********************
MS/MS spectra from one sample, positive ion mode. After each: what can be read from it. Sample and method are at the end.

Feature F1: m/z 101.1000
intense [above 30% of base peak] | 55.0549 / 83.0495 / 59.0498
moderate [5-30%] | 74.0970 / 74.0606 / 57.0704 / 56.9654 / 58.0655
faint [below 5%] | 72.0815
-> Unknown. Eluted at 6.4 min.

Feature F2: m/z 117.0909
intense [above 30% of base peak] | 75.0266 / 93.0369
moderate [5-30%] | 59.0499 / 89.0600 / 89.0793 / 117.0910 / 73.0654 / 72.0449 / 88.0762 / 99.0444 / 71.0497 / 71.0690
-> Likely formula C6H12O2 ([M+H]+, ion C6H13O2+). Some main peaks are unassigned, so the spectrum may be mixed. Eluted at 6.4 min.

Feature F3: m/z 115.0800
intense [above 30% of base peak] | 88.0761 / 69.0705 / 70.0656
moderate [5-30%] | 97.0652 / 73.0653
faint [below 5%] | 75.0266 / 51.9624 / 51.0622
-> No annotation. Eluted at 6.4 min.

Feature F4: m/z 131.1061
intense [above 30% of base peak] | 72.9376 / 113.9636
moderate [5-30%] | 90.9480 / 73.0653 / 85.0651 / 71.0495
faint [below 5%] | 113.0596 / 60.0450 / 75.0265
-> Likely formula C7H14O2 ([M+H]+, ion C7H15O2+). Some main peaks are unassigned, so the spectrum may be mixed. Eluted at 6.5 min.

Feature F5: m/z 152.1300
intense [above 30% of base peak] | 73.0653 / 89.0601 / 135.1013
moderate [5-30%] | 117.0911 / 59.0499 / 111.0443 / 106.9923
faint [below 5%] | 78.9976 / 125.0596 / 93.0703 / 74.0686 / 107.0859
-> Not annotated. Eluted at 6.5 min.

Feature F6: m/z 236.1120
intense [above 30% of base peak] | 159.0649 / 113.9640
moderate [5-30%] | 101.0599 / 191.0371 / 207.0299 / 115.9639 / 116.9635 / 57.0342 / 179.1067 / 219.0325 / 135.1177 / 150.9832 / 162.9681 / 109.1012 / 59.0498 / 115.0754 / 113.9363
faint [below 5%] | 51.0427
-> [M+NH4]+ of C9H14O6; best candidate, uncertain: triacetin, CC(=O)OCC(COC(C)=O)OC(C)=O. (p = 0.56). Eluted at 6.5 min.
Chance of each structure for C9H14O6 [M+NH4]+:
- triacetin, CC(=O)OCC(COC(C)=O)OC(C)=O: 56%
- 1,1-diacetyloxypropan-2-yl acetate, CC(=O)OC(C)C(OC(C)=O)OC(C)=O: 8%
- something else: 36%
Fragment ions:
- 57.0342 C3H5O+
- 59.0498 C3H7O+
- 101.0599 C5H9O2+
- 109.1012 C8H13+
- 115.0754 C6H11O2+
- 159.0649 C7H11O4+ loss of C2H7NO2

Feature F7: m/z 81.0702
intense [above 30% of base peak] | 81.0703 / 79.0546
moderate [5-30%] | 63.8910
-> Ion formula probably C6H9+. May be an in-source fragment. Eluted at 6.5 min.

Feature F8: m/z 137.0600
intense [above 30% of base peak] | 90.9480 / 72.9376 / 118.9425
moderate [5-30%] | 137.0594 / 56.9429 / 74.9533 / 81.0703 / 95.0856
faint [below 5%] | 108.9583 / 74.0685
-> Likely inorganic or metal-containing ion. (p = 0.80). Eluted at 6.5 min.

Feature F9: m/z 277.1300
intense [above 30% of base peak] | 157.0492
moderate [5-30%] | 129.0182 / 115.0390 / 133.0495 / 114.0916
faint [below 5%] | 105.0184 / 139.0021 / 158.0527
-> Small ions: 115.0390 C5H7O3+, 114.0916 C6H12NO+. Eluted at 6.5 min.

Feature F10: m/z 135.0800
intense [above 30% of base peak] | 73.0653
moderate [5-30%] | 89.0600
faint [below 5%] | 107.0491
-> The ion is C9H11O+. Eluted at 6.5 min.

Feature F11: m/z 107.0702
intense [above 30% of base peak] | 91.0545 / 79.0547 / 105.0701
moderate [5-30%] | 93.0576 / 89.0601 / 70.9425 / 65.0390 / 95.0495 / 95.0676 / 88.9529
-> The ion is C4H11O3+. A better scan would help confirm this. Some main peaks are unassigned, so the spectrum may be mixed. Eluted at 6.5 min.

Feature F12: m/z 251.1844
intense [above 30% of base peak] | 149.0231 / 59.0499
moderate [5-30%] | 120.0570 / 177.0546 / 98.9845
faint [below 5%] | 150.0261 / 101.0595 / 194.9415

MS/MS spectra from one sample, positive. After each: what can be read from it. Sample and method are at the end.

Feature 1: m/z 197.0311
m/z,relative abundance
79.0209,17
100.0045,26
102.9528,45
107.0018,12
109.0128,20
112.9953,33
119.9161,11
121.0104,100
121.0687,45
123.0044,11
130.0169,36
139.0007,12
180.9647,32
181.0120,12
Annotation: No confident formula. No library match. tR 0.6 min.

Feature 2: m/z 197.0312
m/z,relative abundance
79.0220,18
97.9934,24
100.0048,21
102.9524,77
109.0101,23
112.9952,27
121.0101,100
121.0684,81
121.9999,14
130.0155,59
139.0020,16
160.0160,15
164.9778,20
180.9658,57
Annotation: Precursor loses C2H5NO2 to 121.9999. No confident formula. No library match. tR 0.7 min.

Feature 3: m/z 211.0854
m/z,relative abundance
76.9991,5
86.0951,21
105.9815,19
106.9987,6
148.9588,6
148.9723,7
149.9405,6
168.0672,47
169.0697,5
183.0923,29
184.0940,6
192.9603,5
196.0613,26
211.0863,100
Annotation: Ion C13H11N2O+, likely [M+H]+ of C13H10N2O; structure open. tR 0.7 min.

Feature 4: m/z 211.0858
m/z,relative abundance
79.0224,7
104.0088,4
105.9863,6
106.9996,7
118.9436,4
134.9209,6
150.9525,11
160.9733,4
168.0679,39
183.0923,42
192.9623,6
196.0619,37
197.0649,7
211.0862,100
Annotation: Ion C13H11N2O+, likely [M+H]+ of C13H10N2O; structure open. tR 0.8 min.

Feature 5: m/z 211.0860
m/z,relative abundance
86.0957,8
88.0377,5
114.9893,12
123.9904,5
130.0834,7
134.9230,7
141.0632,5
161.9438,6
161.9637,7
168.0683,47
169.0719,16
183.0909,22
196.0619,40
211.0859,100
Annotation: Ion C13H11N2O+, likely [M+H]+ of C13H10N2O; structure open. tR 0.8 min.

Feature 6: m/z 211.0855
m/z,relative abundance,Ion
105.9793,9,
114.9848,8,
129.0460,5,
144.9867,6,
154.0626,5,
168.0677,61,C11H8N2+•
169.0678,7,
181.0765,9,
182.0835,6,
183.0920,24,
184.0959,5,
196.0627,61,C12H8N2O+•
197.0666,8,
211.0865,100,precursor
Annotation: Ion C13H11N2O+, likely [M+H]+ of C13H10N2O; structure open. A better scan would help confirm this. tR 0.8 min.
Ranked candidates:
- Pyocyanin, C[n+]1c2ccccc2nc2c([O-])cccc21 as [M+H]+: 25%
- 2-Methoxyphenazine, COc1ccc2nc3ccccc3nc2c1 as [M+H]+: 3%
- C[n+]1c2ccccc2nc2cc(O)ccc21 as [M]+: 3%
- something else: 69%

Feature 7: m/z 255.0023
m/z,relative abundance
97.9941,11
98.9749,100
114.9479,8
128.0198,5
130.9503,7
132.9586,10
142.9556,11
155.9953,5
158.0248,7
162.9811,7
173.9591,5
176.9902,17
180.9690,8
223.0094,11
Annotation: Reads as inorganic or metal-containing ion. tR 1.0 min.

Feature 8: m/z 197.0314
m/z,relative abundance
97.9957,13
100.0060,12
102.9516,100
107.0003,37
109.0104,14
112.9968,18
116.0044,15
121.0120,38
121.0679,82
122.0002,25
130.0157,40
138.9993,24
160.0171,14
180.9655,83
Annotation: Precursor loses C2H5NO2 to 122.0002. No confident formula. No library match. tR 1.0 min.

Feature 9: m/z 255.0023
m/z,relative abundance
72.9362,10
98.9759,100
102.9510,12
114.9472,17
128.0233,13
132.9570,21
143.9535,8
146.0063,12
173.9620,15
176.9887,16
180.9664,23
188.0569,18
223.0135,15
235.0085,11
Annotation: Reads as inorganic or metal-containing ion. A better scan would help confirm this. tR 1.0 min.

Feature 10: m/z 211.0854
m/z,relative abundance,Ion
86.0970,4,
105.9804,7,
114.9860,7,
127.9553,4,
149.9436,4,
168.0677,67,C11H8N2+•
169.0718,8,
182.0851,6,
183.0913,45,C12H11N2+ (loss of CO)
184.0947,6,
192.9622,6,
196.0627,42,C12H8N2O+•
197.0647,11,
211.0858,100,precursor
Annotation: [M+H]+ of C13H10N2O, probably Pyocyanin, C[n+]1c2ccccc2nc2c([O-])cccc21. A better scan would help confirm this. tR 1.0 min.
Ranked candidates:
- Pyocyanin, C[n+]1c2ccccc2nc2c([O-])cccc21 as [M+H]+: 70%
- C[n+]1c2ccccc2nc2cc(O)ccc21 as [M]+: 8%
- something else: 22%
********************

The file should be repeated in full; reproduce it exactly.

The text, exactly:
MS/MS spectra from one sample, positive ion mode. After each: what can be read from it. Sample and method are at the end.

Feature F1: m/z 101.1000
intense [above 30% of base peak] | 55.0549 / 83.0495 / 59.0498
moderate [5-30%] | 74.0970 / 74.0606 / 57.0704 / 56.9654 / 58.0655
faint [below 5%] | 72.0815
-> Unknown. Eluted at 6.4 min.

Feature F2: m/z 117.0909
intense [above 30% of base peak] | 75.0266 / 93.0369
moderate [5-30%] | 59.0499 / 89.0600 / 89.0793 / 117.0910 / 73.0654 / 72.0449 / 88.0762 / 99.0444 / 71.0497 / 71.0690
-> Likely formula C6H12O2 ([M+H]+, ion C6H13O2+). Some main peaks are unassigned, so the spectrum may be mixed. Eluted at 6.4 min.

Feature F3: m/z 115.0800
intense [above 30% of base peak] | 88.0761 / 69.0705 / 70.0656
moderate [5-30%] | 97.0652 / 73.0653
faint [below 5%] | 75.0266 / 51.9624 / 51.0622
-> No annotation. Eluted at 6.4 min.

Feature F4: m/z 131.1061
intense [above 30% of base peak] | 72.9376 / 113.9636
moderate [5-30%] | 90.9480 / 73.0653 / 85.0651 / 71.0495
faint [below 5%] | 113.0596 / 60.0450 / 75.0265
-> Likely formula C7H14O2 ([M+H]+, ion C7H15O2+). Some main peaks are unassigned, so the spectrum may be mixed. Eluted at 6.5 min.

Feature F5: m/z 152.1300
intense [above 30% of base peak] | 73.0653 / 89.0601 / 135.1013
moderate [5-30%] | 117.0911 / 59.0499 / 111.0443 / 106.9923
faint [below 5%] | 78.9976 / 125.0596 / 93.0703 / 74.0686 / 107.0859
-> Not annotated. Eluted at 6.5 min.

Feature F6: m/z 236.1120
intense [above 30% of base peak] | 159.0649 / 113.9640
moderate [5-30%] | 101.0599 / 191.0371 / 207.0299 / 115.9639 / 116.9635 / 57.0342 / 179.1067 / 219.0325 / 135.1177 / 150.9832 / 162.9681 / 109.1012 / 59.0498 / 115.0754 / 113.9363
faint [below 5%] | 51.0427
-> [M+NH4]+ of C9H14O6; best candidate, uncertain: triacetin, CC(=O)OCC(COC(C)=O)OC(C)=O. (p = 0.56). Eluted at 6.5 min.
Chance of each structure for C9H14O6 [M+NH4]+:
- triacetin, CC(=O)OCC(COC(C)=O)OC(C)=O: 56%
- 1,1-diacetyloxypropan-2-yl acetate, CC(=O)OC(C)C(OC(C)=O)OC(C)=O: 8%
- something else: 36%
Fragment ions:
- 57.0342 C3H5O+
- 59.0498 C3H7O+
- 101.0599 C5H9O2+
- 109.1012 C8H13+
- 115.0754 C6H11O2+
- 159.0649 C7H11O4+ loss of C2H7NO2

Feature F7: m/z 81.0702
intense [above 30% of base peak] | 81.0703 / 79.0546
moderate [5-30%] | 63.8910
-> Ion formula probably C6H9+. May be an in-source fragment. Eluted at 6.5 min.

Feature F8: m/z 137.0600
intense [above 30% of base peak] | 90.9480 / 72.9376 / 118.9425
moderate [5-30%] | 137.0594 / 56.9429 / 74.9533 / 81.0703 / 95.0856
faint [below 5%] | 108.9583 / 74.0685
-> Likely inorganic or metal-containing ion. (p = 0.80). Eluted at 6.5 min.

Feature F9: m/z 277.1300
intense [above 30% of base peak] | 157.0492
moderate [5-30%] | 129.0182 / 115.0390 / 133.0495 / 114.0916
faint [below 5%] | 105.0184 / 139.0021 / 158.0527
-> Small ions: 115.0390 C5H7O3+, 114.0916 C6H12NO+. Eluted at 6.5 min.

Feature F10: m/z 135.0800
intense [above 30% of base peak] | 73.0653
moderate [5-30%] | 89.0600
faint [below 5%] | 107.0491
-> The ion is C9H11O+. Eluted at 6.5 min.

Feature F11: m/z 107.0702
intense [above 30% of base peak] | 91.0545 / 79.0547 / 105.0701
moderate [5-30%] | 93.0576 / 89.0601 / 70.9425 / 65.0390 / 95.0495 / 95.0676 / 88.9529
-> The ion is C4H11O3+. A better scan would help confirm this. Some main peaks are unassigned, so the spectrum may be mixed. Eluted at 6.5 min.

Feature F12: m/z 251.1844
intense [above 30% of base peak] | 149.0231 / 59.0499
moderate [5-30%] | 120.0570 / 177.0546 / 98.9845
faint [below 5%] | 150.0261 / 101.0595 / 194.9415

MS/MS spectra from one sample, positive. After each: what can be read from it. Sample and method are at the end.

Feature 1: m/z 197.0311
m/z,relative abundance
79.0209,17
100.0045,26
102.9528,45
107.0018,12
109.0128,20
112.9953,33
119.9161,11
121.0104,100
121.0687,45
123.0044,11
130.0169,36
139.0007,12
180.9647,32
181.0120,12
Annotation: No confident formula. No library match. tR 0.6 min.

Feature 2: m/z 197.0312
m/z,relative abundance
79.0220,18
97.9934,24
100.0048,21
102.9524,77
109.0101,23
112.9952,27
121.0101,100
121.0684,81
121.9999,14
130.0155,59
139.0020,16
160.0160,15
164.9778,20
180.9658,57
Annotation: Precursor loses C2H5NO2 to 121.9999. No confident formula. No library match. tR 0.7 min.

Feature 3: m/z 211.0854
m/z,relative abundance
76.9991,5
86.0951,21
105.9815,19
106.9987,6
148.9588,6
148.9723,7
149.9405,6
168.0672,47
169.0697,5
183.0923,29
184.0940,6
192.9603,5
196.0613,26
211.0863,100
Annotation: Ion C13H11N2O+, likely [M+H]+ of C13H10N2O; structure open. tR 0.7 min.

Feature 4: m/z 211.0858
m/z,relative abundance
79.0224,7
104.0088,4
105.9863,6
106.9996,7
118.9436,4
134.9209,6
150.9525,11
160.9733,4
168.0679,39
183.0923,42
192.9623,6
196.0619,37
197.0649,7
211.0862,100
Annotation: Ion C13H11N2O+, likely [M+H]+ of C13H10N2O; structure open. tR 0.8 min.

Feature 5: m/z 211.0860
m/z,relative abundance
86.0957,8
88.0377,5
114.9893,12
123.9904,5
130.0834,7
134.9230,7
141.0632,5
161.9438,6
161.9637,7
168.0683,47
169.0719,16
183.0909,22
196.0619,40
211.0859,100
Annotation: Ion C13H11N2O+, likely [M+H]+ of C13H10N2O; structure open. tR 0.8 min.

Feature 6: m/z 211.0855
m/z,relative abundance,Ion
105.9793,9,
114.9848,8,
129.0460,5,
144.9867,6,
154.0626,5,
168.0677,61,C11H8N2+•
169.0678,7,
181.0765,9,
182.0835,6,
183.0920,24,
184.0959,5,
196.0627,61,C12H8N2O+•
197.0666,8,
211.0865,100,precursor
Annotation: Ion C13H11N2O+, likely [M+H]+ of C13H10N2O; structure open. A better scan would help confirm this. tR 0.8 min.
Ranked candidates:
- Pyocyanin, C[n+]1c2ccccc2nc2c([O-])cccc21 as [M+H]+: 25%
- 2-Methoxyphenazine, COc1ccc2nc3ccccc3nc2c1 as [M+H]+: 3%
- C[n+]1c2ccccc2nc2cc(O)ccc21 as [M]+: 3%
- something else: 69%

Feature 7: m/z 255.0023
m/z,relative abundance
97.9941,11
98.9749,100
114.9479,8
128.0198,5
130.9503,7
132.9586,10
142.9556,11
155.9953,5
158.0248,7
162.9811,7
173.9591,5
176.9902,17
180.9690,8
223.0094,11
Annotation: Reads as inorganic or metal-containing ion. tR 1.0 min.

Feature 8: m/z 197.0314
m/z,relative abundance
97.9957,13
100.0060,12
102.9516,100
107.0003,37
109.0104,14
112.9968,18
116.0044,15
121.0120,38
121.0679,82
122.0002,25
130.0157,40
138.9993,24
160.0171,14
180.9655,83
Annotation: Precursor loses C2H5NO2 to 122.0002. No confident formula. No library match. tR 1.0 min.

Feature 9: m/z 255.0023
m/z,relative abundance
72.9362,10
98.9759,100
102.9510,12
114.9472,17
128.0233,13
132.9570,21
143.9535,8
146.0063,12
173.9620,15
176.9887,16
180.9664,23
188.0569,18
223.0135,15
235.0085,11
Annotation: Reads as inorganic or metal-containing ion. A better scan would help confirm this. tR 1.0 min.

Feature 10: m/z 211.0854
m/z,relative abundance,Ion
86.0970,4,
105.9804,7,
114.9860,7,
127.9553,4,
149.9436,4,
168.0677,67,C11H8N2+•
169.0718,8,
182.0851,6,
183.0913,45,C12H11N2+ (loss of CO)
184.0947,6,
192.9622,6,
196.0627,42,C12H8N2O+•
197.0647,11,
211.0858,100,precursor
Annotation: [M+H]+ of C13H10N2O, probably Pyocyanin, C[n+]1c2ccccc2nc2c([O-])cccc21. A better scan would help confirm this. tR 1.0 min.
Ranked candidates:
- Pyocyanin, C[n+]1c2ccccc2nc2c([O-])cccc21 as [M+H]+: 70%
- C[n+]1c2ccccc2nc2cc(O)ccc21 as [M]+: 8%
- something else: 22%